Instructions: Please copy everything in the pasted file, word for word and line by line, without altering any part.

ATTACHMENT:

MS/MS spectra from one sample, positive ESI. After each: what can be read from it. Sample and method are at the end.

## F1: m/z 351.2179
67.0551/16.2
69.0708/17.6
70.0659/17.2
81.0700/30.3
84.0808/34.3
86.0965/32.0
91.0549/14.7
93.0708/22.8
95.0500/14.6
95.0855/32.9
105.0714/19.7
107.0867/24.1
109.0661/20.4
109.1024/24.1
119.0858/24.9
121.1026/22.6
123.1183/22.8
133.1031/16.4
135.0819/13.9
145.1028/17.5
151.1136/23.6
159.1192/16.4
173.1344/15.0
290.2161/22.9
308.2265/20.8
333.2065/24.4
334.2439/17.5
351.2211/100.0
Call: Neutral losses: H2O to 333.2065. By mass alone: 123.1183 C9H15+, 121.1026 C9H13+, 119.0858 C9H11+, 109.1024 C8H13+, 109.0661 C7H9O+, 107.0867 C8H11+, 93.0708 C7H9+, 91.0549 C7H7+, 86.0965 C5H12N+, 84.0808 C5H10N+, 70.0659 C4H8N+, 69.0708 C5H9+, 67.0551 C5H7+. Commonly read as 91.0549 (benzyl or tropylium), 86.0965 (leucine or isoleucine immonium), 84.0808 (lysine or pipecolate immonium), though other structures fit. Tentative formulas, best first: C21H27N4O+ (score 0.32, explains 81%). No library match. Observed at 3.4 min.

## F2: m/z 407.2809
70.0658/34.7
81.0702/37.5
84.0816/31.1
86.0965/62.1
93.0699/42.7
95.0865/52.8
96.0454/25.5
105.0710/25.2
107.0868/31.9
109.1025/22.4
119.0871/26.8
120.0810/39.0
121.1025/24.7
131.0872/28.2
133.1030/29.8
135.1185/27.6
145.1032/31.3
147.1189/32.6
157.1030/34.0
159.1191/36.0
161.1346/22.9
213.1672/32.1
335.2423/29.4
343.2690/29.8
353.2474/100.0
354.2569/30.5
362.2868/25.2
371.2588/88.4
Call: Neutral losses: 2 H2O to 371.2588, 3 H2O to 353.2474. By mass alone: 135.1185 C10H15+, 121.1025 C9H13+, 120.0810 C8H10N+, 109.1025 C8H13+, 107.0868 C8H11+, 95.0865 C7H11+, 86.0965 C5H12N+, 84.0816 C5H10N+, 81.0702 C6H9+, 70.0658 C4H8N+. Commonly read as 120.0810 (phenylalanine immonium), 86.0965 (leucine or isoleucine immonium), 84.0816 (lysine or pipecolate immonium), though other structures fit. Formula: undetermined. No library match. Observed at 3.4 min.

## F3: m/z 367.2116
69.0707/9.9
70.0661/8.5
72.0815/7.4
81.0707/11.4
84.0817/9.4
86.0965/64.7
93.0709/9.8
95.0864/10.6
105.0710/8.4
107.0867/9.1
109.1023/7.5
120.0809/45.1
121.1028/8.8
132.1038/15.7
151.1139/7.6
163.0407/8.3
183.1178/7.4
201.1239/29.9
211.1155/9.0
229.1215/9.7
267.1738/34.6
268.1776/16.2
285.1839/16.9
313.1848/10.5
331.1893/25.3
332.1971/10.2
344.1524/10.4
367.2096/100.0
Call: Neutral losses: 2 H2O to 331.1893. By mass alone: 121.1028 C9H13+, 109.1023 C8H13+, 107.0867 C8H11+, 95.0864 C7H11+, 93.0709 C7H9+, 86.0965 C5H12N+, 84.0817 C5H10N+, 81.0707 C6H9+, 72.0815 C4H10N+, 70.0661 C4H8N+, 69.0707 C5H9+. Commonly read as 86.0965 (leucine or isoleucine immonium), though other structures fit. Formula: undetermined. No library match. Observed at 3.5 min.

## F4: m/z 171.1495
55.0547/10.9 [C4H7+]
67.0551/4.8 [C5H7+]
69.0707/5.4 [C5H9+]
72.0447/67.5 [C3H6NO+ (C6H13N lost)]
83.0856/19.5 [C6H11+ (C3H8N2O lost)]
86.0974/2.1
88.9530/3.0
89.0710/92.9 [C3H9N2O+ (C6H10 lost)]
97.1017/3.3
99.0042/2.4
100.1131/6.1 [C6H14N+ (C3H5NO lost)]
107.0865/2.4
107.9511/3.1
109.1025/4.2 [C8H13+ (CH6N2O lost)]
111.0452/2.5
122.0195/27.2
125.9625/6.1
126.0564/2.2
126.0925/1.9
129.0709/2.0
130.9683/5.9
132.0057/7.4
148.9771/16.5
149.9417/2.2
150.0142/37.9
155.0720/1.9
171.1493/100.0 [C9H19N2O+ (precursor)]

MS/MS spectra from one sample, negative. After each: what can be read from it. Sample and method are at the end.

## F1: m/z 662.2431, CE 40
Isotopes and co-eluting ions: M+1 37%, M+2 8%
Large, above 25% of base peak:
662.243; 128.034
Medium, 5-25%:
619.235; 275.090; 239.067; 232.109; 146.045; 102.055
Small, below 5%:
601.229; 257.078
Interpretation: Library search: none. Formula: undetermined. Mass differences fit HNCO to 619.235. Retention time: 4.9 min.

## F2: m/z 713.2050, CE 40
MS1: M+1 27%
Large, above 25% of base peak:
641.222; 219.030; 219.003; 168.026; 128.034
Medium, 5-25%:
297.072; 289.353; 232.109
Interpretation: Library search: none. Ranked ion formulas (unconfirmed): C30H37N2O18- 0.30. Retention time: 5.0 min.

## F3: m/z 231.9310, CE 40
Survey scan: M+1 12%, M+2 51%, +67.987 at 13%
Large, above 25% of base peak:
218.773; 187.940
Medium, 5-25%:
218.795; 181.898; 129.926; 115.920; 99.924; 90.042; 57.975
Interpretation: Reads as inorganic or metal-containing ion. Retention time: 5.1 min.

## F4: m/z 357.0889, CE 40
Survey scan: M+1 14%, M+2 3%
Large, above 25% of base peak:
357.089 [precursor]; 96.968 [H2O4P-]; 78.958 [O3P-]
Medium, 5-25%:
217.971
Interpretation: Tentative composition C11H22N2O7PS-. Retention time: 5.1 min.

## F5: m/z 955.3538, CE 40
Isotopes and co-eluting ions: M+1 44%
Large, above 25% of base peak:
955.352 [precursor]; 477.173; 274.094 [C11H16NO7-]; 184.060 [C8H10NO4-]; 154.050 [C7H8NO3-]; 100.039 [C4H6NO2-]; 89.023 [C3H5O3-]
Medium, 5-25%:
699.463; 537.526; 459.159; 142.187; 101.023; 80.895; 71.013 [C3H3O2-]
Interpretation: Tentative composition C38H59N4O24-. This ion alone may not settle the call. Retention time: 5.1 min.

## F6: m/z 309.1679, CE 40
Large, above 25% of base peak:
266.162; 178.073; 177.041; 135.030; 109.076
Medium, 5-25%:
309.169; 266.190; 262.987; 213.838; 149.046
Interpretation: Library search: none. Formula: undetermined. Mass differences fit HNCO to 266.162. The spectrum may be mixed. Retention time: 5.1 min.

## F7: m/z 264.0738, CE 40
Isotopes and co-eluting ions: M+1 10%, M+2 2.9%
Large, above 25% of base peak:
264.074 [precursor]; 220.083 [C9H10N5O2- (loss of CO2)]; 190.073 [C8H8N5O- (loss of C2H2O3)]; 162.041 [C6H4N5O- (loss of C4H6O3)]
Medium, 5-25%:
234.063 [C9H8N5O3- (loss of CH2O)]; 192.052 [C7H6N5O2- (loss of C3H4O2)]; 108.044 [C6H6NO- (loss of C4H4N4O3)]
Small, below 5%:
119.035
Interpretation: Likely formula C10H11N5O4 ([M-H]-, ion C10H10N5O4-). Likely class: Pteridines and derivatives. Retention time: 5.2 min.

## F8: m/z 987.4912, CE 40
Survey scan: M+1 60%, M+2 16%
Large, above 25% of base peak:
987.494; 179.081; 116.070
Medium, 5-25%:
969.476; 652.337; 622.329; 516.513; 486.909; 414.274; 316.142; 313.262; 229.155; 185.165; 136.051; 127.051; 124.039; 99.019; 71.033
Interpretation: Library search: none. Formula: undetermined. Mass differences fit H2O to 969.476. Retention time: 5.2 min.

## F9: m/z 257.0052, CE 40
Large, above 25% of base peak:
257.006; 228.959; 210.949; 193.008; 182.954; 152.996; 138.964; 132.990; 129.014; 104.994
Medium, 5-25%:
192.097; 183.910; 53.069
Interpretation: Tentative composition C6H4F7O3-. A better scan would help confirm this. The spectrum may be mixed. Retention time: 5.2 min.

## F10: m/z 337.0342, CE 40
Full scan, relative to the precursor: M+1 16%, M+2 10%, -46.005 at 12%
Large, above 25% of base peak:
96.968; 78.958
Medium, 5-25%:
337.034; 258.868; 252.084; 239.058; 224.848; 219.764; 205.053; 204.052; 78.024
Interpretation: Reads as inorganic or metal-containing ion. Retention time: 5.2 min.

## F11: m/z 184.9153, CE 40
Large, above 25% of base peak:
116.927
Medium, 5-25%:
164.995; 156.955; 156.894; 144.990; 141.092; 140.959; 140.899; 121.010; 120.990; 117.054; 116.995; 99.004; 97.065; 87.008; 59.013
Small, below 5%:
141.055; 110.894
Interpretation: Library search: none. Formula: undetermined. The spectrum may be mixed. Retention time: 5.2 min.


MS/MS spectra from one sample, positive ESI. After each: what can be read from it. Sample and method are at the end.

## F1: m/z 351.2179
67.0551/16.2
69.0708/17.6
70.0659/17.2
81.0700/30.3
84.0808/34.3
86.0965/32.0
91.0549/14.7
93.0708/22.8
95.0500/14.6
95.0855/32.9
105.0714/19.7
107.0867/24.1
109.0661/20.4
109.1024/24.1
119.0858/24.9
121.1026/22.6
123.1183/22.8
133.1031/16.4
135.0819/13.9
145.1028/17.5
151.1136/23.6
159.1192/16.4
173.1344/15.0
290.2161/22.9
308.2265/20.8
333.2065/24.4
334.2439/17.5
351.2211/100.0
Call: Neutral losses: H2O to 333.2065. By mass alone: 123.1183 C9H15+, 121.1026 C9H13+, 119.0858 C9H11+, 109.1024 C8H13+, 109.0661 C7H9O+, 107.0867 C8H11+, 93.0708 C7H9+, 91.0549 C7H7+, 86.0965 C5H12N+, 84.0808 C5H10N+, 70.0659 C4H8N+, 69.0708 C5H9+, 67.0551 C5H7+. Commonly read as 91.0549 (benzyl or tropylium), 86.0965 (leucine or isoleucine immonium), 84.0808 (lysine or pipecolate immonium), though other structures fit. Tentative formulas, best first: C21H27N4O+ (score 0.32, explains 81%). No library match. Observed at 3.4 min.

## F2: m/z 407.2809
70.0658/34.7
81.0702/37.5
84.0816/31.1
86.0965/62.1
93.0699/42.7
95.0865/52.8
96.0454/25.5
105.0710/25.2
107.0868/31.9
109.1025/22.4
119.0871/26.8
120.0810/39.0
121.1025/24.7
131.0872/28.2
133.1030/29.8
135.1185/27.6
145.1032/31.3
147.1189/32.6
157.1030/34.0
159.1191/36.0
161.1346/22.9
213.1672/32.1
335.2423/29.4
343.2690/29.8
353.2474/100.0
354.2569/30.5
362.2868/25.2
371.2588/88.4
Call: Neutral losses: 2 H2O to 371.2588, 3 H2O to 353.2474. By mass alone: 135.1185 C10H15+, 121.1025 C9H13+, 120.0810 C8H10N+, 109.1025 C8H13+, 107.0868 C8H11+, 95.0865 C7H11+, 86.0965 C5H12N+, 84.0816 C5H10N+, 81.0702 C6H9+, 70.0658 C4H8N+. Commonly read as 120.0810 (phenylalanine immonium), 86.0965 (leucine or isoleucine immonium), 84.0816 (lysine or pipecolate immonium), though other structures fit. Formula: undetermined. No library match. Observed at 3.4 min.

## F3: m/z 367.2116
69.0707/9.9
70.0661/8.5
72.0815/7.4
81.0707/11.4
84.0817/9.4
86.0965/64.7
93.0709/9.8
95.0864/10.6
105.0710/8.4
107.0867/9.1
109.1023/7.5
120.0809/45.1
121.1028/8.8
132.1038/15.7
151.1139/7.6
163.0407/8.3
183.1178/7.4
201.1239/29.9
211.1155/9.0
229.1215/9.7
267.1738/34.6
268.1776/16.2
285.1839/16.9
313.1848/10.5
331.1893/25.3
332.1971/10.2
344.1524/10.4
367.2096/100.0
Call: Neutral losses: 2 H2O to 331.1893. By mass alone: 121.1028 C9H13+, 109.1023 C8H13+, 107.0867 C8H11+, 95.0864 C7H11+, 93.0709 C7H9+, 86.0965 C5H12N+, 84.0817 C5H10N+, 81.0707 C6H9+, 72.0815 C4H10N+, 70.0661 C4H8N+, 69.0707 C5H9+. Commonly read as 86.0965 (leucine or isoleucine immonium), though other structures fit. Formula: undetermined. No library match. Observed at 3.5 min.

## F4: m/z 171.1495
55.0547/10.9 [C4H7+]
67.0551/4.8 [C5H7+]
69.0707/5.4 [C5H9+]
72.0447/67.5 [C3H6NO+ (C6H13N lost)]
83.0856/19.5 [C6H11+ (C3H8N2O lost)]
86.0974/2.1
88.9530/3.0
89.0710/92.9 [C3H9N2O+ (C6H10 lost)]
97.1017/3.3
99.0042/2.4
100.1131/6.1 [C6H14N+ (C3H5NO lost)]
107.0865/2.4
107.9511/3.1
109.1025/4.2 [C8H13+ (CH6N2O lost)]
111.0452/2.5
122.0195/27.2
125.9625/6.1
126.0564/2.2
126.0925/1.9
129.0709/2.0
130.9683/5.9
132.0057/7.4
148.9771/16.5
149.9417/2.2
150.0142/37.9
155.0720/1.9
171.1493/100.0 [C9H19N2O+ (precursor)]

MS/MS spectra from one sample, negative. After each: what can be read from it. Sample and method are at the end.

## F1: m/z 662.2431, CE 40
Isotopes and co-eluting ions: M+1 37%, M+2 8%
Large, above 25% of base peak:
662.243; 128.034
Medium, 5-25%:
619.235; 275.090; 239.067; 232.109; 146.045; 102.055
Small, below 5%:
601.229; 257.078
Interpretation: Library search: none. Formula: undetermined. Mass differences fit HNCO to 619.235. Retention time: 4.9 min.

## F2: m/z 713.2050, CE 40
MS1: M+1 27%
Large, above 25% of base peak:
641.222; 219.030; 219.003; 168.026; 128.034
Medium, 5-25%:
297.072; 289.353; 232.109
Interpretation: Library search: none. Ranked ion formulas (unconfirmed): C30H37N2O18- 0.30. Retention time: 5.0 min.

## F3: m/z 231.9310, CE 40
Survey scan: M+1 12%, M+2 51%, +67.987 at 13%
Large, above 25% of base peak:
218.773; 187.940
Medium, 5-25%:
218.795; 181.898; 129.926; 115.920; 99.924; 90.042; 57.975
Interpretation: Reads as inorganic or metal-containing ion. Retention time: 5.1 min.

## F4: m/z 357.0889, CE 40
Survey scan: M+1 14%, M+2 3%
Large, above 25% of base peak:
357.089 [precursor]; 96.968 [H2O4P-]; 78.958 [O3P-]
Medium, 5-25%:
217.971
Interpretation: Tentative composition C11H22N2O7PS-. Retention time: 5.1 min.

## F5: m/z 955.3538, CE 40
Isotopes and co-eluting ions: M+1 44%
Large, above 25% of base peak:
955.352 [precursor]; 477.173; 274.094 [C11H16NO7-]; 184.060 [C8H10NO4-]; 154.050 [C7H8NO3-]; 100.039 [C4H6NO2-]; 89.023 [C3H5O3-]
Medium, 5-25%:
699.463; 537.526; 459.159; 142.187; 101.023; 80.895; 71.013 [C3H3O2-]
Interpretation: Tentative composition C38H59N4O24-. This ion alone may not settle the call. Retention time: 5.1 min.

## F6: m/z 309.1679, CE 40
Large, above 25% of base peak:
266.162; 178.073; 177.041; 135.030; 109.076
Medium, 5-25%:
309.169; 266.190; 262.987; 213.838; 149.046
Interpretation: Library search: none. Formula: undetermined. Mass differences fit HNCO to 266.162. The spectrum may be mixed. Retention time: 5.1 min.

## F7: m/z 264.0738, CE 40
Isotopes and co-eluting ions: M+1 10%, M+2 2.9%
Large, above 25% of base peak:
264.074 [precursor]; 220.083 [C9H10N5O2- (loss of CO2)]; 190.073 [C8H8N5O- (loss of C2H2O3)]; 162.041 [C6H4N5O- (loss of C4H6O3)]
Medium, 5-25%:
234.063 [C9H8N5O3- (loss of CH2O)]; 192.052 [C7H6N5O2- (loss of C3H4O2)]; 108.044 [C6H6NO- (loss of C4H4N4O3)]
Small, below 5%:
119.035
Interpretation: Likely formula C10H11N5O4 ([M-H]-, ion C10H10N5O4-). Likely class: Pteridines and derivatives. Retention time: 5.2 min.

## F8: m/z 987.4912, CE 40
Survey scan: M+1 60%, M+2 16%
Large, above 25% of base peak:
987.494; 179.081; 116.070
Medium, 5-25%:
969.476; 652.337; 622.329; 516.513; 486.909; 414.274; 316.142; 313.262; 229.155; 185.165; 136.051; 127.051; 124.039; 99.019; 71.033
Interpretation: Library search: none. Formula: undetermined. Mass differences fit H2O to 969.476. Retention time: 5.2 min.

## F9: m/z 257.0052, CE 40
Large, above 25% of base peak:
257.006; 228.959; 210.949; 193.008; 182.954; 152.996; 138.964; 132.990; 129.014; 104.994
Medium, 5-25%:
192.097; 183.910; 53.069
Interpretation: Tentative composition C6H4F7O3-. A better scan would help confirm this. The spectrum may be mixed. Retention time: 5.2 min.

## F10: m/z 337.0342, CE 40
Full scan, relative to the precursor: M+1 16%, M+2 10%, -46.005 at 12%
Large, above 25% of base peak:
96.968; 78.958
Medium, 5-25%:
337.034; 258.868; 252.084; 239.058; 224.848; 219.764; 205.053; 204.052; 78.024
Interpretation: Reads as inorganic or metal-containing ion. Retention time: 5.2 min.

## F11: m/z 184.9153, CE 40
Large, above 25% of base peak:
116.927
Medium, 5-25%:
164.995; 156.955; 156.894; 144.990; 141.092; 140.959; 140.899; 121.010; 120.990; 117.054; 116.995; 99.004; 97.065; 87.008; 59.013
Small, below 5%:
141.055; 110.894
Interpretation: Library search: none. Formula: undetermined. The spectrum may be mixed. Retention time: 5.2 min.